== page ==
|Publication number||US3986734 A|
|Application number||US 05/657,378|
|Publication date||Oct 19, 1976|
|Filing date||Feb 12, 1976|
|Priority date||Feb 12, 1976|
|Also published as||CA1027920A, CA1027920A1|
|Publication number||05657378, 657378, US 3986734 A, US 3986734A, US-A-3986734, US3986734 A, US3986734A|
|Inventors||Gordon Jerry Davis|
|Original Assignee||The Maytag Company|
|Export Citation||BiBTeX, EndNote, RefMan|
|Patent Citations (4), Referenced by (12), Classifications (9)|
|External Links: USPTO, USPTO Assignment, Espacenet|
1. Field of the Invention
This invention relates generally to supporting an elongated member in an aperture in a wall and, in a particular embodiment, to extending a conduit through the wall and to a retaining device for axially locking the conduit in the aperture.
2. Description of the Prior Art
An assembly of the type described in this application is particularly adapted for use with washing machines. It is common practice to employ a preformed drain hose to conduct liquid from the drain pump through the cabinet wall to a standpipe. A problem long associated with this method, however, has been that of a kinked drain hose within the cabinet.
U.S. Pat. No. 3,328,054 discloses a one piece hose connector for passing a conduit through a panel. This hose connector has guides and abutments for keeping the connector aligned and has a cantilevered spring finger which snaps into the hole to prevent pull through.
Several other United States patents relate to joining and locking a section of heating pipe to a furnace plenum or relate to locking an electrical conduit into an outlet box. The furnace related patents disclose pipes with partial flanges and spring latches or a separate resilient collar having a strap with hinges designed to lock the pipe into an aperture in the furnace plenum. In another patent an electrical conduit is combined with a grooved sheet metal cup and the conduit is pivoted into a knock-out hole in the outlet box with the groove in the cup locking into the wall of the box.
It is believed that a need still exists for an improved assembly for passing an elongated member or conduit through a panel and also for effecting locking of the assembly thereto.
It is therefore an object of this invention to provide an improved assembly for passing an elongated member through a wall or panel.
It is a further object of this invention to provide a unique retaining device for locking an element into an aperture in a wall or panel.
It is a still further object of this invention to provide a relatively rigid conduit connector which will enable a resilient conduit to pass through a wall or panel without kinking.
The instant invention achieves these objects in a collar construction for passing an elongated member through an aperture in a wall and which is cooperable with a split ring retainer, engageable with a groove in the collar construction, for retaining the collar and the elongated member in the aperture.
Operation of the device and further objects and advantages thereof will become evident as the description proceeds and from an examination of the accompanying sheet of drawings.
The drawings illustrate a preferred embodiment of the invention with similar numerals referring to similar parts throughout the several views, wherein:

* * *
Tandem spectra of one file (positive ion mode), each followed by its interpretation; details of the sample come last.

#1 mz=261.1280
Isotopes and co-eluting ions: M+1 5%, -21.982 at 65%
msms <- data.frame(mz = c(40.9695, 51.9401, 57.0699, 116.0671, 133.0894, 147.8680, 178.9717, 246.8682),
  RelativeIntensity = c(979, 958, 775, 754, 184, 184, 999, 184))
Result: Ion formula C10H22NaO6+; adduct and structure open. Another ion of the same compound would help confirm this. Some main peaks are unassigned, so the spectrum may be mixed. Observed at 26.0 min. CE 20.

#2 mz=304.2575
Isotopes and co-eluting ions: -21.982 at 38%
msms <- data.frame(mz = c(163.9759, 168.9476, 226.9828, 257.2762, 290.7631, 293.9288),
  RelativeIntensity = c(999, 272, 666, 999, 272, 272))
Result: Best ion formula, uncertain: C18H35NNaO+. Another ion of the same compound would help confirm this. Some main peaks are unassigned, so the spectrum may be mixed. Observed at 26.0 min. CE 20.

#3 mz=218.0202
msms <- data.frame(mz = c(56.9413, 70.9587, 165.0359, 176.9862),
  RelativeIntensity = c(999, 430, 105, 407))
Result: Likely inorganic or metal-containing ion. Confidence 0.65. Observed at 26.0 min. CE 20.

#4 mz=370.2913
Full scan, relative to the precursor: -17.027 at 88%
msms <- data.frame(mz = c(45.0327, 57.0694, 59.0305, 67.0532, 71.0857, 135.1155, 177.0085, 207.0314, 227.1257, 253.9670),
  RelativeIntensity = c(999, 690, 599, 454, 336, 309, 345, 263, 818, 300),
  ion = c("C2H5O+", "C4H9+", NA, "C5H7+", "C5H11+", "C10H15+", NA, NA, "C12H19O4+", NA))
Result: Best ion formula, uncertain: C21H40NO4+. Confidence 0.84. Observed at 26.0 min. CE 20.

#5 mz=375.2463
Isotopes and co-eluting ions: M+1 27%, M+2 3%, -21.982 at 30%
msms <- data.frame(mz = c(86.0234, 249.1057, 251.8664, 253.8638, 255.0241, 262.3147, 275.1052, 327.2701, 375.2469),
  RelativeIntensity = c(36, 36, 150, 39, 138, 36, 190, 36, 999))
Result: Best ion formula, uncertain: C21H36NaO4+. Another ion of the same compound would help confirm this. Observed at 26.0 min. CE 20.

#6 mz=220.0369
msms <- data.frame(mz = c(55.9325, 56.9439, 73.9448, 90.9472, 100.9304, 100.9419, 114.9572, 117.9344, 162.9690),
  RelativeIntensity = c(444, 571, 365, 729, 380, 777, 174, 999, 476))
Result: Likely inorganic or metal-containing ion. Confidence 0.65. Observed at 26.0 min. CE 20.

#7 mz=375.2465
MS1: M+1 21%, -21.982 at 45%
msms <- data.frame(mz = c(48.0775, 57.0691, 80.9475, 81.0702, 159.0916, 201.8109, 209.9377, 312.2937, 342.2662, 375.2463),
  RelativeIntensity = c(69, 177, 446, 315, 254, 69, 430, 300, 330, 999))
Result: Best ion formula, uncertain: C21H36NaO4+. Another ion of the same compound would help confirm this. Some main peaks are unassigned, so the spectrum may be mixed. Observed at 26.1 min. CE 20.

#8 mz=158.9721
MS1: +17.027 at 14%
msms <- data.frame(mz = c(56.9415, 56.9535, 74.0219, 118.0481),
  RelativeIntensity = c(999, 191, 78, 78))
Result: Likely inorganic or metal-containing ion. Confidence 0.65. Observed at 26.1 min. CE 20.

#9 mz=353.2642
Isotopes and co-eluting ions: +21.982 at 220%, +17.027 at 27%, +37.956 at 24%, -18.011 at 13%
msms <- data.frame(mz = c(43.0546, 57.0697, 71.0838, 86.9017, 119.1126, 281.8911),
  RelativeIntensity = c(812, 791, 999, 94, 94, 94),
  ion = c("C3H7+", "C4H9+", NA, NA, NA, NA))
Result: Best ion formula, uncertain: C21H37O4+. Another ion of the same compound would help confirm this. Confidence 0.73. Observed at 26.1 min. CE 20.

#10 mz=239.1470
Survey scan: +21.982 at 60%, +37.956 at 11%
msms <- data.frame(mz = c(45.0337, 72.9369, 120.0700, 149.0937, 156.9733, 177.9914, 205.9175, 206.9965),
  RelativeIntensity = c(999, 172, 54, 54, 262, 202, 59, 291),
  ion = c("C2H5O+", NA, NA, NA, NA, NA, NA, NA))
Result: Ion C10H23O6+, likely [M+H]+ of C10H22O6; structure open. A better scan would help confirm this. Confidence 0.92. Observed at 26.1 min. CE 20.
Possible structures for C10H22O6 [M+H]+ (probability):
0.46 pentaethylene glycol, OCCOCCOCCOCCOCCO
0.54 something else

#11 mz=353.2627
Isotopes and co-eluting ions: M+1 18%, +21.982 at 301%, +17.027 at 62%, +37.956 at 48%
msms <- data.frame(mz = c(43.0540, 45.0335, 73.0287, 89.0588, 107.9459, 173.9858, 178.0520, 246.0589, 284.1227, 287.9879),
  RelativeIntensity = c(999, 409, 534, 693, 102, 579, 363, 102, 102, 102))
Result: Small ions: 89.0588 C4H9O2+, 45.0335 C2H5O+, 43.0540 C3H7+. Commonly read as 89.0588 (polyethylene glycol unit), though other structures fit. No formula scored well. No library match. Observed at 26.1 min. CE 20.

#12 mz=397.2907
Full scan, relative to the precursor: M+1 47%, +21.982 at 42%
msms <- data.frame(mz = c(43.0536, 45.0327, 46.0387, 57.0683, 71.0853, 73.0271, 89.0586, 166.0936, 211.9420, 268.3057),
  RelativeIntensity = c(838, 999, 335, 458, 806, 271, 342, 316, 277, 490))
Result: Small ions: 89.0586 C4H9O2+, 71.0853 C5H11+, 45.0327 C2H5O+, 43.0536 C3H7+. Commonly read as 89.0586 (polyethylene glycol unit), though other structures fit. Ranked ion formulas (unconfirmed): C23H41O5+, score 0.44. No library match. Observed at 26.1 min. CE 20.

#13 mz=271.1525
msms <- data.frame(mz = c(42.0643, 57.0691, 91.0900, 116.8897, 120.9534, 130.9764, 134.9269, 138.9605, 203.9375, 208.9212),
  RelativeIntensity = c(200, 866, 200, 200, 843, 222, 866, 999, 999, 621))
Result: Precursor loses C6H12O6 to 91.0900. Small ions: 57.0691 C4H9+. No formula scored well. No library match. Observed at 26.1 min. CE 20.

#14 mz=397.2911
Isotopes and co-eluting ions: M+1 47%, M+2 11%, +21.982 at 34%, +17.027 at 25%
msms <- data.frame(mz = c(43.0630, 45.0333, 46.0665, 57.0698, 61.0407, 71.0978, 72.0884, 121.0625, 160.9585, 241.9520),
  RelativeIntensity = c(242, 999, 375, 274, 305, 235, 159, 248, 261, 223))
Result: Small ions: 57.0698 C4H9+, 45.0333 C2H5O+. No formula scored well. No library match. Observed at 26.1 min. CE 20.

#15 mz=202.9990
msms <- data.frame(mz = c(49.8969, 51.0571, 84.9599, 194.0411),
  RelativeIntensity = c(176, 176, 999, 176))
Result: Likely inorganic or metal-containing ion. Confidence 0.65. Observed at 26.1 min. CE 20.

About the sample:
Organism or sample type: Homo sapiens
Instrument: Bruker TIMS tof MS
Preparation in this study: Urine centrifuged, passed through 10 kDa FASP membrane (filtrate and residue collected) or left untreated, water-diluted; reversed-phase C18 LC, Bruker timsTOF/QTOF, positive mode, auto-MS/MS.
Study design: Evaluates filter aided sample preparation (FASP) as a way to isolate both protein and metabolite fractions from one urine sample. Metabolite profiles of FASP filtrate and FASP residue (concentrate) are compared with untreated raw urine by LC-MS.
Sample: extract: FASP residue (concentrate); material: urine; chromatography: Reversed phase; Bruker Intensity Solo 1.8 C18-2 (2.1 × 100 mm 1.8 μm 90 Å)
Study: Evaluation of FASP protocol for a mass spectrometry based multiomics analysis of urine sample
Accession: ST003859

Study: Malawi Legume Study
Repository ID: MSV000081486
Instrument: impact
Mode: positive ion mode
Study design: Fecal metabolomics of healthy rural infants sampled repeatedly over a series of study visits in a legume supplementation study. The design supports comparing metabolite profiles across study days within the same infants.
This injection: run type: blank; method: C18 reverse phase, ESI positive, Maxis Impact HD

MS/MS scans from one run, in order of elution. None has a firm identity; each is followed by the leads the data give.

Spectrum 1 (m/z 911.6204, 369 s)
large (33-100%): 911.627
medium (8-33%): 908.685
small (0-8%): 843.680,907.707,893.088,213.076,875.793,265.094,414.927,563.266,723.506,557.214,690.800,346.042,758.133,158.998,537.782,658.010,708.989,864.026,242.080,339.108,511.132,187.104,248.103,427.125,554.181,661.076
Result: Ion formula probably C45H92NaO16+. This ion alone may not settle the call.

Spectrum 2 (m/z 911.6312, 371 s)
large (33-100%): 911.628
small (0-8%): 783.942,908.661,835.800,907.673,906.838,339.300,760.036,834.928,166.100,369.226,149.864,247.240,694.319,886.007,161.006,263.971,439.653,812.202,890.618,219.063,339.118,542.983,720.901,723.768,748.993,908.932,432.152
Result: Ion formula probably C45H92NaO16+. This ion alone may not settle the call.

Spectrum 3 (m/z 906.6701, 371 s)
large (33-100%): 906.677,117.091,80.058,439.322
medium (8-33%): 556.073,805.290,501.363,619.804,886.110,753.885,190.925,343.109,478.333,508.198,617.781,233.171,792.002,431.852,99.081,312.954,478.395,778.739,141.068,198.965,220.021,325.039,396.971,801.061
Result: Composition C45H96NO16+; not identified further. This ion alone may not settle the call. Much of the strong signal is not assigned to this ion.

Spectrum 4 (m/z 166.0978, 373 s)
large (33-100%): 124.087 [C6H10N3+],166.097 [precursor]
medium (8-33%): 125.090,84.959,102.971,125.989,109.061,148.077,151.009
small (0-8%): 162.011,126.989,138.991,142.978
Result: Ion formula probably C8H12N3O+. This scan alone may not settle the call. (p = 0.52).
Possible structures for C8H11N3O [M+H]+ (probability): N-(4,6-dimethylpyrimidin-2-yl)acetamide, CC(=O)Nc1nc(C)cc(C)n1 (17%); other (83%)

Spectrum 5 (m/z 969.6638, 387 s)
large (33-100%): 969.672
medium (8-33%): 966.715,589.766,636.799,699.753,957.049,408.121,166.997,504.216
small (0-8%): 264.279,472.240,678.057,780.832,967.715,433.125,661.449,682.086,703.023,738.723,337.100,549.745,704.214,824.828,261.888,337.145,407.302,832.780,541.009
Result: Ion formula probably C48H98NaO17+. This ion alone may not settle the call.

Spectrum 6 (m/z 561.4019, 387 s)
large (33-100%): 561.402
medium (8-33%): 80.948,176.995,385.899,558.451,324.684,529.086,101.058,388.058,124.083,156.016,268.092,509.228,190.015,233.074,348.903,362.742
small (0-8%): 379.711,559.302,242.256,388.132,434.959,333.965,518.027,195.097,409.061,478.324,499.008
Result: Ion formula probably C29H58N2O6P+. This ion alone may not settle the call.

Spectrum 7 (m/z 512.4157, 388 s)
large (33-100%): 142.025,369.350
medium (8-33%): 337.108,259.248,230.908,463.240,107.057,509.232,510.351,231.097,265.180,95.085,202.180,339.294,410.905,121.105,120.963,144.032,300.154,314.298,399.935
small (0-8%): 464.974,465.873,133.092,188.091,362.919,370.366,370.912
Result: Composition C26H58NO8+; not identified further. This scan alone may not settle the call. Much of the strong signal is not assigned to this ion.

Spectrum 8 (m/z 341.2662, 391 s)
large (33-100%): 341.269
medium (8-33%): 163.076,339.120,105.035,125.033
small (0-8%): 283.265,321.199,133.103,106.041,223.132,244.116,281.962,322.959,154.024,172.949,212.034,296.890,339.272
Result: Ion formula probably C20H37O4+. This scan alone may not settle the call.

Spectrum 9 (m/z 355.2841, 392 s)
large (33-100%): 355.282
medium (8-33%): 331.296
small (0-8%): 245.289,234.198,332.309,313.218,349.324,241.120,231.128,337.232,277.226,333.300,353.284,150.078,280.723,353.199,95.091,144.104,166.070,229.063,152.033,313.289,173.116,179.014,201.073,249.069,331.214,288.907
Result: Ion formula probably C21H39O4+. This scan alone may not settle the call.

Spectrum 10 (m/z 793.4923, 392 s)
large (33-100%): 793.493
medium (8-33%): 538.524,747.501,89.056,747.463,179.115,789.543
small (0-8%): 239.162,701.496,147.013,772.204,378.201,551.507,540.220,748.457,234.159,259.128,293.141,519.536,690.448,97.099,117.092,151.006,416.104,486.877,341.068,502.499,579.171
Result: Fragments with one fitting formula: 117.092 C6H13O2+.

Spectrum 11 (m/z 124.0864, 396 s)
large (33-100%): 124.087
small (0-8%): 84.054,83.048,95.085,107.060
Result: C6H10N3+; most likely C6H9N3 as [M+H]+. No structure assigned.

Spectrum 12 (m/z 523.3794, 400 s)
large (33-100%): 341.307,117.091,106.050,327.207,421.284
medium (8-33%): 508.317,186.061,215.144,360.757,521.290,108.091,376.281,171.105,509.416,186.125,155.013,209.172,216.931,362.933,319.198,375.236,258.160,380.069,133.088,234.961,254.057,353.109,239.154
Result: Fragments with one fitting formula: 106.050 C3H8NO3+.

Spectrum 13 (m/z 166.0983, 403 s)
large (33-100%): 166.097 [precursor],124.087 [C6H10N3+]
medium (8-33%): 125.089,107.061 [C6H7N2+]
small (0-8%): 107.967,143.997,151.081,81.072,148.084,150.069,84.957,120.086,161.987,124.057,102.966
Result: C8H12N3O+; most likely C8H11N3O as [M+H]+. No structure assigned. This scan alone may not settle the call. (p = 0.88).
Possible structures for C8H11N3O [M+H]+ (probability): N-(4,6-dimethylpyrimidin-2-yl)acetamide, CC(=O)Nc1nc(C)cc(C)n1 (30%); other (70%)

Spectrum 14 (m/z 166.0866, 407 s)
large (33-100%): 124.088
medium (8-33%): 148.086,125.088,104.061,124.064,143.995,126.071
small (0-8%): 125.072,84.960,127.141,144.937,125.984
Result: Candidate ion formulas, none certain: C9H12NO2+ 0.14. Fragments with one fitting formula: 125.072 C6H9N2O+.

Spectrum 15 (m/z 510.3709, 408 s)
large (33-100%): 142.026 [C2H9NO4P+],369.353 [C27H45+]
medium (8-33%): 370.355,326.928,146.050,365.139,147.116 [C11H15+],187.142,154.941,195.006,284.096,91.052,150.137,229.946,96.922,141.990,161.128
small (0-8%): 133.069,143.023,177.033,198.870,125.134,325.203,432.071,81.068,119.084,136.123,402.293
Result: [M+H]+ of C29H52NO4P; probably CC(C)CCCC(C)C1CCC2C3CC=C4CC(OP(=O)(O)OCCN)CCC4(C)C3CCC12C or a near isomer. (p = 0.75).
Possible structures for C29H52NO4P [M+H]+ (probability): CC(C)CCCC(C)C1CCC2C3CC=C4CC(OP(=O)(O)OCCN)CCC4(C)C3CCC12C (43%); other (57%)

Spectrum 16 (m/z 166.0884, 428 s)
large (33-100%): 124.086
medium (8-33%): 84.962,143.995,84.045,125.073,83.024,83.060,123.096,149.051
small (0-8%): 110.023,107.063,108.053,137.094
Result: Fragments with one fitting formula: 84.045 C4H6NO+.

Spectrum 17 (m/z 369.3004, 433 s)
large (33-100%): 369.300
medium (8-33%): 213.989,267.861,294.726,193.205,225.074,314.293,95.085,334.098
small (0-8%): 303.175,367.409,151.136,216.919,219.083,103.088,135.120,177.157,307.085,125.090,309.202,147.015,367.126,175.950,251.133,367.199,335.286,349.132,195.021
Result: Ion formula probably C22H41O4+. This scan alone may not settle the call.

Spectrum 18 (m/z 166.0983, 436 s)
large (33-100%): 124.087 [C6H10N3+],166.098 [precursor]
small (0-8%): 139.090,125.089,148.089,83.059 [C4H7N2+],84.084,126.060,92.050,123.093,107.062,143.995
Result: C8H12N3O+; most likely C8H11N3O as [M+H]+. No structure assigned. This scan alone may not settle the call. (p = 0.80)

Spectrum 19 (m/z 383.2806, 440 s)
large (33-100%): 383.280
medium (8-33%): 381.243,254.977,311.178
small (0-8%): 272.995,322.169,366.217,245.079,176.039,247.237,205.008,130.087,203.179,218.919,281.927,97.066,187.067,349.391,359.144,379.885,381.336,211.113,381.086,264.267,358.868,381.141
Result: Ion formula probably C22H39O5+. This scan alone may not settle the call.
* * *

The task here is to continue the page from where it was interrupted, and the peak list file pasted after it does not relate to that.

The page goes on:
FIG. 1 is a partial section view showing a preferred embodiment of the instant invention;
FIG. 2 is a view taken principally along lines 2--2 of FIG. 1; and
FIG. 3 is a view taken principally along lines 3--3 of FIG. 1.
Referring to the drawings, there is shown a hose coupler assembly 10 extending through a flanged aperture 11 in a wall or panel 12 and being retained in the aperture 11 by a removable split ring retainer 13.
As shown in FIG. 1, a conduit 14 is provided for passing through the flanged aperture 11 in the wall 12. This conduit 14 is generally a right angled elbow with an inlet end 15 relative to the wall 12 and an outlet end 16. Both inlet and outlet ends 15 and 16 are formed with annular serrations on their outside diameter for gripping the inside of a rubber hose. At a point generally intermediate the inlet and outlet ends 15 and 16 of the conduit 14 is a collar construction including a shoulder or abutment 19 which has a diameter substantially larger than the flanged aperture 11 in the wall 12 and engages the edge of the flange for limiting movement of the conduit 14 through the aperture 11. In the embodiment shown, the collar construction is integrally molded with the conduit 14.
In a preferred embodiment, as shown in FIG. 1, a circumferential ring 20 is spaced from the shoulder 19 toward the outlet end 16 of the conduit 14. The outside face 21 of this ring 20 is substantially aligned with the side of the wall 12 so that in an assembled posture the split ring retainer 13 will bear against the circumferential ring 20 and the wall 12.
A plurality of equally spaced longitudinal ribs 22 extend radially from the outside diameter of the conduit 14 and axially between the circumferential ring 20 and the shoulder 19. These ribs 22 are spaced so that the diameter across any two ribs is approximately equal to the diameter of the aperture 11 in the wall 12. These ribs 22 along with the circumferential ring 20 serve to maintain the conduit 14 centered in the aperture 11.
Spaced still further toward the outlet end 16 of the conduit 14 is a partial circumferential ring 23. As shown in FIG. 3, this partial ring 23 extends in a clockwise direction around the circumference of the conduit 14 from a 12 o'clock position 24 to approximately a nine o'clock position. At this nine o'clock position the partial ring 23 terminates and an axial web or stop 25, as best shown in FIG. 1 and having a width approximating that of the ribs 22, extends back to the full circumferential ring 20. The partial circumferential ring 23 thus defines at least one open portion or recess 18 around its circumference for gaining entry into the groove 29 between the rings 20 and 23. As shown in FIG. 1, the outside face 26 of the partial circumferential ring 23 has a sloping portion 27 that tapers toward the first ring 20 as an aid for deforming the split ring retainer 13 in assembly or disassembly.